A light, low-profile tank destroyer designed according to General Heinz Guderian's specifications. The Hetzer was produced from April 1944 to May 1945, with a total of 2,584 vehicles manufactured.
It is a very different tank from its predecessor, the Marder II. Initially, its poor speed and restricted arc of fire seem to be a downgrade from the long-range firepower of the Marder II; a point that provokes a lot of mixed opinions from players. It takes some time, and a few upgrades, to unlock some of the Hetzer's true potential and allow its excellent sloped armor, low profile, and powerful guns to come to the fore.
The Hetzer leads to the StuG III.
Pros and Cons
- Armor is sloped on all sides. Angle this TD after shooting or retreat gives excellent survival chances
- Good front armor due to sloping (120mm effective) makes him a tough target for non TD tanks.
- Good signal range
- Good choices of guns
- Good gun depression
- Great traverse speed
- Excellent camo factor
- With the best engine and suspension you can turn fast enough to avoid getting circled by light tanks
- Extremely powerful 10.5cm gun can cripple tier 4 tanks with one shot, sometimes even tier 5!
- The only tier 4 TD who can use a ventilation system
- LARGE lower glacis, which can be easily penetrated by experienced players
- Terrible view range
- Poor side and rear armor
- Asymmetric gun arc - forces you to expose bits of your side to the enemy, which is easily penetrated
- Incredibly weak stock engine
The stock Hetzer isn't terrible. Its starting gun is identical damage wise to the Pak 39 L/48, and just 8mm short of penetration for AP. However, the stock engine is terrible, making the stock Hetzer extremely slow. Fortunately the engines aren't very expensive to research. A single good match with the daily 2x bonus can net you the Scania Vabis 1664 engine. It plays very differently from the Marder II, mainly in that it features very bouncy frontal armour - but it doesn't get the powerful top gun Marder II had. Instead, it gains the fast firing Pak 39 L/48, which is pretty accurate; or the infamous 10,5cm StuH 42 L28, a derp gun that can one-shot a lot of lower tier tanks, but lacks penetration. You should mainly load HE with this gun. Whichever gun you choose, try and play it as an ambush tank. Its high camo value makes it hard to spot, so you can stay hidden until the moment you fire. A Camo Net helps a lot, and a Rammer is practically needed with the 10,5 cm.
The 10.5cm howitzer that you are able to unlock on the Hetzer has the option of using AP rounds with 63 penetration, but these rarely penetrate, so using them is advised against. The HE rounds can bring quite a lot of damage, especially if you shoot at the tank's weak spots. Therefore, the Hetzer is an excellent ambush tank and a decent sniper with the 7.5cm L/48, and can sustain a surprising amount of damage, provided you can keep the enemy within your frontal arc. The side and back armor are very thin, so if it is flanked it will be destroyed without mercy. The Hetzer's ammo rack is another problem since it's rather close to the top of this tank, making it quite vulnerable to artillery fire. Additionally, the lower glacis plate is significantly thinner than the thick upper glacis, so that the Hetzer's front is quite sturdy, but at the same time far from invulnerable. This sets the tone for much of the German tank destroyer line.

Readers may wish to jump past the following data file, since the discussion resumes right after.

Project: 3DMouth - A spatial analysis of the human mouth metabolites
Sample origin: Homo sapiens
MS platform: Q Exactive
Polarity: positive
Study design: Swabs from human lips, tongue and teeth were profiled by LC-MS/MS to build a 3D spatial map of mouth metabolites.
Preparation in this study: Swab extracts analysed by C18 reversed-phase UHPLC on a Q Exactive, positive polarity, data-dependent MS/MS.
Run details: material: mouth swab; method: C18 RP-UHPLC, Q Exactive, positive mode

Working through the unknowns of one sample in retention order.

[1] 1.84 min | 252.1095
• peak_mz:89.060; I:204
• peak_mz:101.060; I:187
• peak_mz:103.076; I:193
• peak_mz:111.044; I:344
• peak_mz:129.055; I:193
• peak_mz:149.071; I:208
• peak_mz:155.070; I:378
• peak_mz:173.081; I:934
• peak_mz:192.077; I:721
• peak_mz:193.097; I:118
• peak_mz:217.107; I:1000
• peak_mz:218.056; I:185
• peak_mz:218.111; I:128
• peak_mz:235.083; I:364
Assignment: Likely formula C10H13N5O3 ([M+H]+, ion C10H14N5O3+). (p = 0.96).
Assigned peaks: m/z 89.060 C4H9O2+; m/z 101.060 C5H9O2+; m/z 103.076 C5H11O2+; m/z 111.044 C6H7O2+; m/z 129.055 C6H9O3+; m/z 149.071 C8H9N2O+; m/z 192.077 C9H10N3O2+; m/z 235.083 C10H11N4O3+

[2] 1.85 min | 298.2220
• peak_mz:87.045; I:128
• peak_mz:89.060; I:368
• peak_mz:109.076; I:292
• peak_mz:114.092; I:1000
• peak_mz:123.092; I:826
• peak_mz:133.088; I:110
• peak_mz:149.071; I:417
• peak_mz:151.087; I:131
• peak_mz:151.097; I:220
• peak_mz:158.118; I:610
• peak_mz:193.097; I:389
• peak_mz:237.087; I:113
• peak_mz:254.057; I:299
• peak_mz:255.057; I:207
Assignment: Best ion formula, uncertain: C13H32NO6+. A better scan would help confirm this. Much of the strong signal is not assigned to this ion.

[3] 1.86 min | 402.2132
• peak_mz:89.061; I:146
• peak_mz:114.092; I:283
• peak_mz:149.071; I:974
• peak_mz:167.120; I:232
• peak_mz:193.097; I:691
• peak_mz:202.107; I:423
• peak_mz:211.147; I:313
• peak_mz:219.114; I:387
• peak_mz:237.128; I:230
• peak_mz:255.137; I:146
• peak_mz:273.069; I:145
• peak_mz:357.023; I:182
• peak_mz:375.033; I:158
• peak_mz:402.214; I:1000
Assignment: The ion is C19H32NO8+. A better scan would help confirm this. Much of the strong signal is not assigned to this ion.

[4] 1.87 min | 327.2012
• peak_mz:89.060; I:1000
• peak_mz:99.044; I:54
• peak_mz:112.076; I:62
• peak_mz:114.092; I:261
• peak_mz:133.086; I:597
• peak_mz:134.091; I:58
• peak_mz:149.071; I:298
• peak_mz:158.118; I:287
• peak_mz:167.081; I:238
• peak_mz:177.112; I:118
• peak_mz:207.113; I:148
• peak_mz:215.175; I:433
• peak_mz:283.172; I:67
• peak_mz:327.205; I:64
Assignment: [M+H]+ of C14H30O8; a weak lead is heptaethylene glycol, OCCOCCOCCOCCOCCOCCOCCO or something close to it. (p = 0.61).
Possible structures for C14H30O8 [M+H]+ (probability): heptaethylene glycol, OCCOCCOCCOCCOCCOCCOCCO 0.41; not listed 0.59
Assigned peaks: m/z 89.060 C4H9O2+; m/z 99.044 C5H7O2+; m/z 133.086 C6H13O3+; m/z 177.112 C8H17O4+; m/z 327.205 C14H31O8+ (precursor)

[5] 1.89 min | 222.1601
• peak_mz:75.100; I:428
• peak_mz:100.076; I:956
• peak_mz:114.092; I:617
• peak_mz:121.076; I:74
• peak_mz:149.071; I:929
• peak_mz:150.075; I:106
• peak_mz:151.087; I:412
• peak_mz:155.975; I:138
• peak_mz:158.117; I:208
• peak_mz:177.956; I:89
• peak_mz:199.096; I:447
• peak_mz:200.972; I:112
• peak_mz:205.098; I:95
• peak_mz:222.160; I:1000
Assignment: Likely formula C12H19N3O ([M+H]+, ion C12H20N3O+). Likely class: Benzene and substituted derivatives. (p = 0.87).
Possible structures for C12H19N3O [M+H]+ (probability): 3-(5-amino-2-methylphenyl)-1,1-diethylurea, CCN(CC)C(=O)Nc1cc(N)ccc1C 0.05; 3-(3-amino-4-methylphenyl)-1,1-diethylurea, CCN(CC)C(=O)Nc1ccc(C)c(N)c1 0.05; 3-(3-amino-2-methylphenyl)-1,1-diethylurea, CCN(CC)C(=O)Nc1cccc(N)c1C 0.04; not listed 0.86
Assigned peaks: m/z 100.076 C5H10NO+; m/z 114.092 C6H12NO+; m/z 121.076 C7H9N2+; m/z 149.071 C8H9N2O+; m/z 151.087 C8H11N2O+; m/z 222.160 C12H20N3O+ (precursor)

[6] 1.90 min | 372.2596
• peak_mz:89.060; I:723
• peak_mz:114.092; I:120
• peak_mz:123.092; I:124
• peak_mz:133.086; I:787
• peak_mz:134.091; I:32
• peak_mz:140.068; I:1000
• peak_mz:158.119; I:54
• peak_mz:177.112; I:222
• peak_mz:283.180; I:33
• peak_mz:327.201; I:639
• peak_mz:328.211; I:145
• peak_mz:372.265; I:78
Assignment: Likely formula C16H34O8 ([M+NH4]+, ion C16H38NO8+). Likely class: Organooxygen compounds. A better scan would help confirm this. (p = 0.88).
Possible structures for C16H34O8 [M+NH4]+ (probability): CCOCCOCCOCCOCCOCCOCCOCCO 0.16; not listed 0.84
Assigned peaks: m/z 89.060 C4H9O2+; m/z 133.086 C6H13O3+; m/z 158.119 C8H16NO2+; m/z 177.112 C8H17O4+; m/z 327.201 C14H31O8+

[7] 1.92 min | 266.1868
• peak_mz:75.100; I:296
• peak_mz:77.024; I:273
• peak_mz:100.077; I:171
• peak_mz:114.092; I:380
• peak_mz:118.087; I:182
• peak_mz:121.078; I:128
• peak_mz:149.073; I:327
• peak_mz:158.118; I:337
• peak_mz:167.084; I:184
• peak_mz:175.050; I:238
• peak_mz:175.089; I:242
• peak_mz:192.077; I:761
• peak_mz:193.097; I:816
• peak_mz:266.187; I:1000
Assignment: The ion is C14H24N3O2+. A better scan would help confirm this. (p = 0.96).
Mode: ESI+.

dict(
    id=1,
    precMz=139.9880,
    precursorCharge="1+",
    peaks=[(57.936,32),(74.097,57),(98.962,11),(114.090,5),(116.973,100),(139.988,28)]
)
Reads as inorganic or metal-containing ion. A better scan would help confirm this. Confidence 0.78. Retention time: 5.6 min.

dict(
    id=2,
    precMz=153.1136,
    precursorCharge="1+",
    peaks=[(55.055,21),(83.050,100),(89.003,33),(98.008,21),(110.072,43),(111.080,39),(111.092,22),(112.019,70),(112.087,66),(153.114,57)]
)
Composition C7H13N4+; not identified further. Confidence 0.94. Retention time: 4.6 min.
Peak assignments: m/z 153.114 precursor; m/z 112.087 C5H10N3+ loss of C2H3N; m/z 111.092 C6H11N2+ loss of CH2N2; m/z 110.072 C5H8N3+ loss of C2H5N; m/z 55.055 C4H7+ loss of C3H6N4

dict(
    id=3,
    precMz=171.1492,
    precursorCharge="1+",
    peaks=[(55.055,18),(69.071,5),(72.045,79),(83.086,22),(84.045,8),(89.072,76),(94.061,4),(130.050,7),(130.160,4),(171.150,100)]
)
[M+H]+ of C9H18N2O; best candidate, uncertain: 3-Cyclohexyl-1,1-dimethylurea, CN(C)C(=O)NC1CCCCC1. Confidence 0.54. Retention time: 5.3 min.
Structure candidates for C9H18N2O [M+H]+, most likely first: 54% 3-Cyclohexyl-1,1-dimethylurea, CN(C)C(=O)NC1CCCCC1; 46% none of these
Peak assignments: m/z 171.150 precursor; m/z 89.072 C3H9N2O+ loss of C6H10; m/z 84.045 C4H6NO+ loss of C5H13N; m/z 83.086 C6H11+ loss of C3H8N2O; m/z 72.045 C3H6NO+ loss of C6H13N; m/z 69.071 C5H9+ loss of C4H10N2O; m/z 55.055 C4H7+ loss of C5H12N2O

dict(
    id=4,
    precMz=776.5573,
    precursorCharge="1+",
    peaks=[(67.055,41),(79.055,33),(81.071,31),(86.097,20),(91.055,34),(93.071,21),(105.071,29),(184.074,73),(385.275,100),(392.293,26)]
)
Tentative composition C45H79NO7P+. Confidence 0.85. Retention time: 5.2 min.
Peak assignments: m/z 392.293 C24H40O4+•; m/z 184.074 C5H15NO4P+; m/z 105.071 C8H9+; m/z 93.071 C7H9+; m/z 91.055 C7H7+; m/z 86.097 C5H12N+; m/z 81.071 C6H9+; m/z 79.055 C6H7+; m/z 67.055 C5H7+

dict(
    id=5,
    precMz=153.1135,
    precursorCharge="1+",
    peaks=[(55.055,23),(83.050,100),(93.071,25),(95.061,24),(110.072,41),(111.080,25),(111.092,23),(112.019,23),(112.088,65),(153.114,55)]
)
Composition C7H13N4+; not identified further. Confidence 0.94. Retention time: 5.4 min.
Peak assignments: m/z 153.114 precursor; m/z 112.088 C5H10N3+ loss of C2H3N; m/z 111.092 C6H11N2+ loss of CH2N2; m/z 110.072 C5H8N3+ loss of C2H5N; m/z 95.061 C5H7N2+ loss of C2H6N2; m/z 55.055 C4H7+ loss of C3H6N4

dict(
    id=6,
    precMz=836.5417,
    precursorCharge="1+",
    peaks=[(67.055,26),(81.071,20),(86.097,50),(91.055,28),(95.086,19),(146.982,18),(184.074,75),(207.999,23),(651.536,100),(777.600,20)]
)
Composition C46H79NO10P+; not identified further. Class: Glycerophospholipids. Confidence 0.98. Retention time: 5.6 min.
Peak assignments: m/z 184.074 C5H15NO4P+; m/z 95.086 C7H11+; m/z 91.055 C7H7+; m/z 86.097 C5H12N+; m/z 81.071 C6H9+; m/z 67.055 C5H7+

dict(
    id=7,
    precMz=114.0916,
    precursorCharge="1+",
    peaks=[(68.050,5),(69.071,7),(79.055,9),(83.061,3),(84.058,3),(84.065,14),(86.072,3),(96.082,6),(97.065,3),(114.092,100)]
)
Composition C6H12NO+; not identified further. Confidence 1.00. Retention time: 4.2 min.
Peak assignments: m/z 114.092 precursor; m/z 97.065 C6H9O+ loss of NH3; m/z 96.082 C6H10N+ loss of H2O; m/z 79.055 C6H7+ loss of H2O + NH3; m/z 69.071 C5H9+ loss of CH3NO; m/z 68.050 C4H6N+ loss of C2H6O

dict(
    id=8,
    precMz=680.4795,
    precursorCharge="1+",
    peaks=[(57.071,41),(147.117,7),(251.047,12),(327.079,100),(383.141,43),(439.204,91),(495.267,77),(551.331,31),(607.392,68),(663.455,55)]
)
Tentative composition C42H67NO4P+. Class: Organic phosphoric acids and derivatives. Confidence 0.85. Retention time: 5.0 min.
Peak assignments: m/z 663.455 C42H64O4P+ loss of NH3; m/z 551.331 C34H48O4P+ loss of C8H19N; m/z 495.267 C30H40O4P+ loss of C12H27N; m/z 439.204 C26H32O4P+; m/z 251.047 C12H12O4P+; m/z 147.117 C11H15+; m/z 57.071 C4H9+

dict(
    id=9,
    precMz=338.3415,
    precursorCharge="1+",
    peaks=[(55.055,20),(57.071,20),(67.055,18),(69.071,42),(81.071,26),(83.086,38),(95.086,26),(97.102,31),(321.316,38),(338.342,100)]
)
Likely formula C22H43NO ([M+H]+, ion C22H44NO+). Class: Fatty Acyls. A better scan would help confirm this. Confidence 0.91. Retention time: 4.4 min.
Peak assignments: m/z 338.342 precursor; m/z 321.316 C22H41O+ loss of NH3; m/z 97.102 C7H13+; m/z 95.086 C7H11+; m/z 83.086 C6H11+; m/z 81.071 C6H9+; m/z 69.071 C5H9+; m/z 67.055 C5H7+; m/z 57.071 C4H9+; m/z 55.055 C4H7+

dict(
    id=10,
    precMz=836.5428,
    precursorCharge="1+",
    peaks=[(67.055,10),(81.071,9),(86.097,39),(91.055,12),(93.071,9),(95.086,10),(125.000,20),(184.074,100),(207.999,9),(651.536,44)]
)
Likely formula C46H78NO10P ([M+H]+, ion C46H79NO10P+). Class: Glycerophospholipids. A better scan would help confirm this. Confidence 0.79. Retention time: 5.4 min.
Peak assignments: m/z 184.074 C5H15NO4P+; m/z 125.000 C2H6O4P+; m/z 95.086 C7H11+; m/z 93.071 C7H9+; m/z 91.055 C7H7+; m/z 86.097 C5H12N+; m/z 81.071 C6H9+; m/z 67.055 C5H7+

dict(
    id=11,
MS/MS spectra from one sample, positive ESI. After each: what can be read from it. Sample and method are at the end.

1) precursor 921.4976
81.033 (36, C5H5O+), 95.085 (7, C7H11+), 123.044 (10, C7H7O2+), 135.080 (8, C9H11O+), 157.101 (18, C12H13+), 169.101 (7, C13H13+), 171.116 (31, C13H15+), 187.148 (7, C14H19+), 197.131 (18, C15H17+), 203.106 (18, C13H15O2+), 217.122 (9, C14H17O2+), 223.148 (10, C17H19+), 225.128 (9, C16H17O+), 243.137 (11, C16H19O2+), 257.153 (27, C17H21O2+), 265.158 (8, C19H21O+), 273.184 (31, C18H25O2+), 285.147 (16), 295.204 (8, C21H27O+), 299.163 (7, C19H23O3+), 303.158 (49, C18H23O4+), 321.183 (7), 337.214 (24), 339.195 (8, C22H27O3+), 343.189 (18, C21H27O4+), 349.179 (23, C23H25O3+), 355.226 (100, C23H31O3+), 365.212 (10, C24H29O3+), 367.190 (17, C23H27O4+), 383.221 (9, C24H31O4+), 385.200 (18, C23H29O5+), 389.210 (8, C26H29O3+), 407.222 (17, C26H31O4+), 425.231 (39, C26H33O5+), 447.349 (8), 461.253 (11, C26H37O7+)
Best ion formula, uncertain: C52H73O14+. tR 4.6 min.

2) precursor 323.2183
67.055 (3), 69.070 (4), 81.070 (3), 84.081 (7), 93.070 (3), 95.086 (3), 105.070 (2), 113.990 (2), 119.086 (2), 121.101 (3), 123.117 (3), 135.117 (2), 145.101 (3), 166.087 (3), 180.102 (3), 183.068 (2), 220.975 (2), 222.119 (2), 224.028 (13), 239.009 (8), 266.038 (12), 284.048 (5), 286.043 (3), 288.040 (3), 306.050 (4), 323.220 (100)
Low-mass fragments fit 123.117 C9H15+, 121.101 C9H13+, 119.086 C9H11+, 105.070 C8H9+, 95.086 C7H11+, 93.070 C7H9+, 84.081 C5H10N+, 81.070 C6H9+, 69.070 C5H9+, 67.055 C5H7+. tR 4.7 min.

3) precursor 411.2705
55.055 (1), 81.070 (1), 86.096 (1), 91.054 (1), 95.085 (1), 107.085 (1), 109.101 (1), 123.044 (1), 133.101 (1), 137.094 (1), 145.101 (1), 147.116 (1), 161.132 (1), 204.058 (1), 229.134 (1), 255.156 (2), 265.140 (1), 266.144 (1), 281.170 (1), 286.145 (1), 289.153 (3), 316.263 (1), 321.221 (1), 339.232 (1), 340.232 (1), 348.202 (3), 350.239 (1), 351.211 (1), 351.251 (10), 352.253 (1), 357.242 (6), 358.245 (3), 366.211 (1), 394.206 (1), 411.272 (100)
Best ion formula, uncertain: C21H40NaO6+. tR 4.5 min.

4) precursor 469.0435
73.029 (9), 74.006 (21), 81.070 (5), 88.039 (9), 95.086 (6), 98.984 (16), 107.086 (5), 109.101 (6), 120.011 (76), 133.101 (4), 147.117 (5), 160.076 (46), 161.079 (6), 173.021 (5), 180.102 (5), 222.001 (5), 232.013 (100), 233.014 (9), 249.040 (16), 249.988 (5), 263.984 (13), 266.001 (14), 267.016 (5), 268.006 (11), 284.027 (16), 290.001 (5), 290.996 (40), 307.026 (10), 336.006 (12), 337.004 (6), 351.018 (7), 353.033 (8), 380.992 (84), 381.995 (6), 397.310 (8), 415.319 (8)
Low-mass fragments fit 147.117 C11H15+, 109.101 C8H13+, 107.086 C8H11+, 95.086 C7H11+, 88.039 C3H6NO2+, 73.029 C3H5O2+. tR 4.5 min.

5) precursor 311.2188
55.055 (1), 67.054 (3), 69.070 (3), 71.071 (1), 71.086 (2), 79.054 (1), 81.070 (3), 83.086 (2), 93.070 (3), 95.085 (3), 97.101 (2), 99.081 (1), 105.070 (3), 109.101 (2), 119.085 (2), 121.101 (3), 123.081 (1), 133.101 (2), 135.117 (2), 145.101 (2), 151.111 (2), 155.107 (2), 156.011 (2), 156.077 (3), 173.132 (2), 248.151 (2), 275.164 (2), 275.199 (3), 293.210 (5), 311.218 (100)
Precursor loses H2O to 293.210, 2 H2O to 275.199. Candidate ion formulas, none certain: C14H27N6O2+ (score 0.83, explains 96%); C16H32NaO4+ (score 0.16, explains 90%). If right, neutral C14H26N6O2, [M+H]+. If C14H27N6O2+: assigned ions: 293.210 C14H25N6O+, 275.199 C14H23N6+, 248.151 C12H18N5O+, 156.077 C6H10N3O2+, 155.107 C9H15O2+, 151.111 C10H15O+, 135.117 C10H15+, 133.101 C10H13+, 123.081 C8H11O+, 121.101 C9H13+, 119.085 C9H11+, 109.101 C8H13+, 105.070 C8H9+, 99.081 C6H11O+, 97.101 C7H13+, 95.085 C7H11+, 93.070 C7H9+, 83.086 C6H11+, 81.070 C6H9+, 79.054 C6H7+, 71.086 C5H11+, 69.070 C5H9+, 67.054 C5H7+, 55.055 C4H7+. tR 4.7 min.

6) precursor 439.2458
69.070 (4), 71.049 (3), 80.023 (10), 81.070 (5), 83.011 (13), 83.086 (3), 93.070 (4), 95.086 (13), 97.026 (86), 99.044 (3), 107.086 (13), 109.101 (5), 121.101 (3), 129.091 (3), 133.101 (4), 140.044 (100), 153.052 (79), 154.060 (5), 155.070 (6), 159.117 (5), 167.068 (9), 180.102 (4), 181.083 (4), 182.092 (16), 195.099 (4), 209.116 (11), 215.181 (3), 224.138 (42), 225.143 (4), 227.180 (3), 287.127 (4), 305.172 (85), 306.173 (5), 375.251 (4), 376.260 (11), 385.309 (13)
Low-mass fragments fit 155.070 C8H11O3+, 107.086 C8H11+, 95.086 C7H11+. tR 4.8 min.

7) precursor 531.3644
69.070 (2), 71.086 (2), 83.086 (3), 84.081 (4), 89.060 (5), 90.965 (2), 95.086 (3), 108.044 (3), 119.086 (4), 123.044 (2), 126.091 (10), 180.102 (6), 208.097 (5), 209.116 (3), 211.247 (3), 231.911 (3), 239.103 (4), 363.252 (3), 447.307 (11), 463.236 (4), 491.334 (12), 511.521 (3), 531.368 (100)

Be aware that the heavy, sloped armor is increased in effectiveness at range - very few guns with 100mm penetration or less will penetrate you ever frontally and many guns higher than that also have a good chance of bouncing. Keep your frontal armor at the enemy, and put distance between you and the enemy.
The front armour is extremely slanted and this has a tendency to bounce a lot of shots (almost every shot from your own tier or lower). The drivers view port is the sole weak point here, which is pretty small in itself. The rear and side armour is paper thin, so wherever possible, flank this TD and don't take it head on unless you can pen the frontal armour. Regardless of whether you can penetrate its frontal armour or not, it can do a lot of damage with the derp gun. It can spin on a dime, but is as vulnerable to detracking as any turretless TD.
- Unfortunately nothing carries over from the Marder II. However, if you play the Pz.Kpfw. 38 (t) first, the Praga TNPS engine is available immediately.
- First research up to the Scania Vabis 1664 engine.
- Next research the upgraded suspension for increased traverse speed and weight capacity.
- Now research your gun of choice.
- The upgraded radios are exclusive to the Hetzer. Research the first one, but don't bother with the second one unless you intend to keep it.
- After that should be the final engine, which will give the Hetzer decent mobility.